2018 Program Book
Dr. Chien-Jen Chen
Vice President of Taiwan
Dr. Shih-Chung Chen,
Minister of Health and Welfare
The opening remarks of the forum was given by the Minister of Health and Welfare, Dr. Shih-Chung Chen, followed by an opening address given by the Vice President of Taiwan, Prof. Chien-Jen Chen.
Taiwan has a strong foundation in medical and public health, and will not hesitate to use them to link with other Asian Pacific countries, by sharing expertise and create win-win for Asians. Taiwan is eager to serve as part of the Asian Pacific community. Vice President Chen concluded by wishing all guests and participants a pleasant stay in Taiwan.
H. E. Archbishop Silvano Maria Tomasi
postolic Nuncio and Member of the Dicastery for Promoting Integral Human Development.
Archbishop Silvano Maria Tomasi shares with audience the fundamental concepts of resilience and the Catholic Church’s experiences in building resilient systems after crises across the globe. The International Catholic Child Bureau (ICCB) in Geneva has been promoting research and work all over the world on resilience, such as supporting vulnerable children, training and recruits refugees.
In recognition of the severity of global crisis, it was noted that governments carry primary responsibility. Another aspect is the need for person-centered approach and governments should dedicate to overcoming disparities. Archbishop Tomasi states that people need to know that future event is not dependent on crisis and disaster, but on engagement to follow the commitments already made.
Prof. Martin McKee
President, European Public Health Association, United Kingdom
Building Resilience Health Systems: Preparing for The Unknown
Professor McKee introduces the concepts of resilience and its usage in the health system, using the Ebola as an example. In addition to earthquakes and volcanos, there are new threats like cyberwarfare, and some insidious ones like health worker migration and health facility deterioration. The WHO has definitions for: the stages for disaster response, include disaster risk reduction, preparedness, response, and post-disaster recovery, etc. Prof. McKee argued that we should be operating on a “no regrets” approach, which is an insurance-like policy. It means to invest in resources in anticipation possibility of crisis happening. The Ebola crisis and others, for example have taught us lessons that can be used to build more resilient health systems. With these, we can move on and build stronger systems to respond to future disasters and crises.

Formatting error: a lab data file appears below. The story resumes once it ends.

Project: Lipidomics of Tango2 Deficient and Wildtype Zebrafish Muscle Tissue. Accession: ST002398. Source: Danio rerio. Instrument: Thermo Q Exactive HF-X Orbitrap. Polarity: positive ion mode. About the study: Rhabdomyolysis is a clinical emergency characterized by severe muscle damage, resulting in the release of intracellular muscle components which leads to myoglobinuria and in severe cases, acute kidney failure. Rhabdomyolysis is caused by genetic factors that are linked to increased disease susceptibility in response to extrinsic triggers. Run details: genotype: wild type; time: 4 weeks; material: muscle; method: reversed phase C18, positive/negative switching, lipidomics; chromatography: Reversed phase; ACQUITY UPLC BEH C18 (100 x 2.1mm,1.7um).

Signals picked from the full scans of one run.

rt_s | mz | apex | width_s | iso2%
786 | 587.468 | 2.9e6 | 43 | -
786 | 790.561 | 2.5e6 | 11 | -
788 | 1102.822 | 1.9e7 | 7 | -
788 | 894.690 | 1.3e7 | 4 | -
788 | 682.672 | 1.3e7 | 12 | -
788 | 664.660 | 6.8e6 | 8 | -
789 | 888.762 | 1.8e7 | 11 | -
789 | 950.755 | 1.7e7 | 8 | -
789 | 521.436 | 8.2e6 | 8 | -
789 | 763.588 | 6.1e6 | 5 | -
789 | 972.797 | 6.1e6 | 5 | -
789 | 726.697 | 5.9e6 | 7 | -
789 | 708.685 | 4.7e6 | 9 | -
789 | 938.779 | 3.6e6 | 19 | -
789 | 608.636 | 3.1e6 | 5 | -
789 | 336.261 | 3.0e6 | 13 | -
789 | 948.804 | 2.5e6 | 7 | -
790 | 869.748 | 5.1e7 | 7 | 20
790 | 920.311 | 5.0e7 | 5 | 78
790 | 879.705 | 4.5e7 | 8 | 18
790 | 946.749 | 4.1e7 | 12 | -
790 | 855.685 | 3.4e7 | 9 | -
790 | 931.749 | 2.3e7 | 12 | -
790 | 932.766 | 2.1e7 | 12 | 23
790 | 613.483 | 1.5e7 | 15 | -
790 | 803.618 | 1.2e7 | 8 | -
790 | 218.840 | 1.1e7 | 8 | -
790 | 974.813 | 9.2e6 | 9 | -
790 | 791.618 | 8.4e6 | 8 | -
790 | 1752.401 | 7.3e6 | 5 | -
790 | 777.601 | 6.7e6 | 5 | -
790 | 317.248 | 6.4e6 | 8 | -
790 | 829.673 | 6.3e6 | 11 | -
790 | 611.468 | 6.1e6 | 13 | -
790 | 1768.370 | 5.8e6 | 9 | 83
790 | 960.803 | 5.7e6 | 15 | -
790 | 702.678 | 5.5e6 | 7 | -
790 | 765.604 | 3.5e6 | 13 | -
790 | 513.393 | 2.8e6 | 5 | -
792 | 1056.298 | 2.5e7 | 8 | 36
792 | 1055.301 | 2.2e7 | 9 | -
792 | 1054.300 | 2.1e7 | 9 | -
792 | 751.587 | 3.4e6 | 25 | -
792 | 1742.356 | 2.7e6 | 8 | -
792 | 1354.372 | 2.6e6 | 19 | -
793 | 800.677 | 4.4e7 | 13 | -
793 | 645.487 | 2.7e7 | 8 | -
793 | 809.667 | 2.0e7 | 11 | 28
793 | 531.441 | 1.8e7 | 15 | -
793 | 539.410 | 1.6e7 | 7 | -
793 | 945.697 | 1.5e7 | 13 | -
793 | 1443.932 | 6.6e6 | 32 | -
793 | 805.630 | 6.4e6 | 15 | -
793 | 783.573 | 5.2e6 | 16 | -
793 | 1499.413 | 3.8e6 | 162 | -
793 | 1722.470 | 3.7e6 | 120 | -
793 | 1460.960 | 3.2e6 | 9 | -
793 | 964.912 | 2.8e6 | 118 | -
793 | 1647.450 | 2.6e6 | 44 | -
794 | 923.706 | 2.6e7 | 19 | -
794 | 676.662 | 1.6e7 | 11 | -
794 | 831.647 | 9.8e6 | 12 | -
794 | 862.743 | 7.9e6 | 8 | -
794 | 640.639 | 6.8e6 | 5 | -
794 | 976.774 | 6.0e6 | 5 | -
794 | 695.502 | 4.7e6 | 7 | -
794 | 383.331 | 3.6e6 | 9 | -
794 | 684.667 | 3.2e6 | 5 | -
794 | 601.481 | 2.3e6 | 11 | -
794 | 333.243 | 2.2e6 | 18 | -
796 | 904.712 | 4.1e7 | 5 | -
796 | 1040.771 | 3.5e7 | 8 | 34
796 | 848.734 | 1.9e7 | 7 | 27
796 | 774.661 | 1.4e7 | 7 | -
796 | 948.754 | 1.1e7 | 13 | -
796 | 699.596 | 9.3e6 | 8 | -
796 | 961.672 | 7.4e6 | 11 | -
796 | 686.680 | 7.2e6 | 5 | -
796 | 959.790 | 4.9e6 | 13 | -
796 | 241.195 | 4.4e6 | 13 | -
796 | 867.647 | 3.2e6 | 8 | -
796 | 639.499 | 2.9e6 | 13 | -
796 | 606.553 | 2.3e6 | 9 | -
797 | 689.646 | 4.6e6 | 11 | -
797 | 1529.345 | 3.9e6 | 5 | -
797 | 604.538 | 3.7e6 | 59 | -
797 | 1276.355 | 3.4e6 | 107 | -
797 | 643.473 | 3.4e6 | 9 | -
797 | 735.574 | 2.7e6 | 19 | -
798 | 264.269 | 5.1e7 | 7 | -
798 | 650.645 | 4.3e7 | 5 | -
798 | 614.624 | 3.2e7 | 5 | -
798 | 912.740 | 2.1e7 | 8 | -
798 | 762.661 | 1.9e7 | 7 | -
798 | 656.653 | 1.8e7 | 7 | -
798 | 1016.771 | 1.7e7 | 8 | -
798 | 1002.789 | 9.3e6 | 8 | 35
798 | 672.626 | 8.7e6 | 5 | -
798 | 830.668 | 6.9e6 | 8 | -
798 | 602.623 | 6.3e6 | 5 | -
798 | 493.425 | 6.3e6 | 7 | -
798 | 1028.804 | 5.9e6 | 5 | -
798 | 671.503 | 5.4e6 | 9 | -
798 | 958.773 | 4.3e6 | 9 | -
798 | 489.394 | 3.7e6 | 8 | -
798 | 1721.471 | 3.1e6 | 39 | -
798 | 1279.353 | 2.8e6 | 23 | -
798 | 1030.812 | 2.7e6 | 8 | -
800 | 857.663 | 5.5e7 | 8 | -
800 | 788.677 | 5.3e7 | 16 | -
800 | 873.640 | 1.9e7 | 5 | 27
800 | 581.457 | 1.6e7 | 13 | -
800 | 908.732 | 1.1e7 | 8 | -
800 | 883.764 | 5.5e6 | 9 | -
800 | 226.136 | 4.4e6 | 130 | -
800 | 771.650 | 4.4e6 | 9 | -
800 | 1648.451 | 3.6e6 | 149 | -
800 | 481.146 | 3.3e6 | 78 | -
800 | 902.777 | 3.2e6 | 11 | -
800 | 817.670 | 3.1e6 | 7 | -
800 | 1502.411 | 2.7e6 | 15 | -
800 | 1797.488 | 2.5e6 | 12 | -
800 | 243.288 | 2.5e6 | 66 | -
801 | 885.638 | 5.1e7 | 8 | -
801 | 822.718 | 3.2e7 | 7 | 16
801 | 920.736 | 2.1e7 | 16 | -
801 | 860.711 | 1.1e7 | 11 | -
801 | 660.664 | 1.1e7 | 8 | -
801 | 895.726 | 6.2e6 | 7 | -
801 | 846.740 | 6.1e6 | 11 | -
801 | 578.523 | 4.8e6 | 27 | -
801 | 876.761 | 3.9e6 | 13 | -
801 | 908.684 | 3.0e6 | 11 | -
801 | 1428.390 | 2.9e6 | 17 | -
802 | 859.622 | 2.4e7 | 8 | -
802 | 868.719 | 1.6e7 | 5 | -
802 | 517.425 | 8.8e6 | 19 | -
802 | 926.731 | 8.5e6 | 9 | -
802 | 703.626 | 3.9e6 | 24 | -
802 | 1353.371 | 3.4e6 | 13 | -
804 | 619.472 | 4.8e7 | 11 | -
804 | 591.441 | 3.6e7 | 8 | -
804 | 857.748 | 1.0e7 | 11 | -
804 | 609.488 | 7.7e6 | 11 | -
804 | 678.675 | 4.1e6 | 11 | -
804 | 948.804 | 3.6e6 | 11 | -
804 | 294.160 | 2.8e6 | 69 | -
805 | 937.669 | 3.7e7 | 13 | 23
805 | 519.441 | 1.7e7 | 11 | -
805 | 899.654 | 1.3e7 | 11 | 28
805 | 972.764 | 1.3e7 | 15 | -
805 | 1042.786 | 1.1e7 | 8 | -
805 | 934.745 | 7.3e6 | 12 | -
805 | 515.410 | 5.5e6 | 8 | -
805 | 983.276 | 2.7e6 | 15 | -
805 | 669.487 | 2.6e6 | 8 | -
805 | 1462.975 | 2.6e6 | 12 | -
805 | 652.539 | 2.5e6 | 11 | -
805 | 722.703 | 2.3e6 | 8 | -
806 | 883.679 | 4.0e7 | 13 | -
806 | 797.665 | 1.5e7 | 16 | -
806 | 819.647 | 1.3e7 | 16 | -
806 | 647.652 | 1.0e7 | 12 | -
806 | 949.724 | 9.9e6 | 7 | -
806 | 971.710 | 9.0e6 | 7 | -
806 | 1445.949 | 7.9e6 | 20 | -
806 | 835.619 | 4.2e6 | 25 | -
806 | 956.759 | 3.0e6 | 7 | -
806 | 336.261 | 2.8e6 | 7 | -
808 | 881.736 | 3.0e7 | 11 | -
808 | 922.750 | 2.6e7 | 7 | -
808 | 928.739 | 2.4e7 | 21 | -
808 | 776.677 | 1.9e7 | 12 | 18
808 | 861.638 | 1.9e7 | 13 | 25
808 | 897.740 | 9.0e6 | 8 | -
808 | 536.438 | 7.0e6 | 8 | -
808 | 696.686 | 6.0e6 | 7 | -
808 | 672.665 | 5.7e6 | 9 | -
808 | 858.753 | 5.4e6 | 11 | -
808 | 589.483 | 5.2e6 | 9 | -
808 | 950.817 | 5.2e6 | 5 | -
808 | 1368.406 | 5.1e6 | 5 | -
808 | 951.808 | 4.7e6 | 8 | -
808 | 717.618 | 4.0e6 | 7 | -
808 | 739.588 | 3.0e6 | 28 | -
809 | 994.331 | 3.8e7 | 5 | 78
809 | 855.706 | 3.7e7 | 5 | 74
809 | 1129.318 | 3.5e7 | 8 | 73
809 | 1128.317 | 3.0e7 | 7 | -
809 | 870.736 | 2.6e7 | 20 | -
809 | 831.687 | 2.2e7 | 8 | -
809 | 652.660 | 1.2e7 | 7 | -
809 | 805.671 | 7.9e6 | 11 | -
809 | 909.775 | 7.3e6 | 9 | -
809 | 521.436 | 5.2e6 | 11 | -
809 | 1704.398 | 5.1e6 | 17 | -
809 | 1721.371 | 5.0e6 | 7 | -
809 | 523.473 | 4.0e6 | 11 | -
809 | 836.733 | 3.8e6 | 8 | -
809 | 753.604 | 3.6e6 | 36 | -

Dr. Ying-Wei Wang
M.D., Dr. P.H., Director-General, Health Promotion Administration, Ministry of Health and Welfare, R.O.C. (Taiwan)
Health System Resilience Over the Course of Life
Dr. Ying-Wei Wang points out that the theme of this year's forum is resilience, which focuses on the vulnerable and has a close relationship with SDGS, citing on the WHO's essential considerations on resilience. Dr. Wang shared that the Taiwan government tackles inequalities by establishing capacity in the early childhood to lead to better resilience in the life. There are special plans for prevention and care or rare diseases, capitation payment pilot program in the indigenous townships, community projects to establish healthy families and chronic care along with capacity building for indigenous health personnel. Dr. Wang went on to give examples on how to address an aging society, and stressed that it is not just about equality or equity; removing the barrier so that everyone can access resources equally.
Prof. Koichi Tanigawa
Vice President, Fukushima Medical University, Japan
Seven Years after The Great East Japan Earthquake and Fukushima Accident: Moving Forward toward the Recovery of Fukushima
Ms. Marine Buissonniere
Non-profit Consultant & Researcher of Global Health and Humanitarian Action, the United States
Health Systems Resilience & Disasters: Failing to Prepare, Preparing to Fail?
Ministerial Round Table
Ministerial Round Table
“Resilience: New Challenges and Opportunities for Global Health”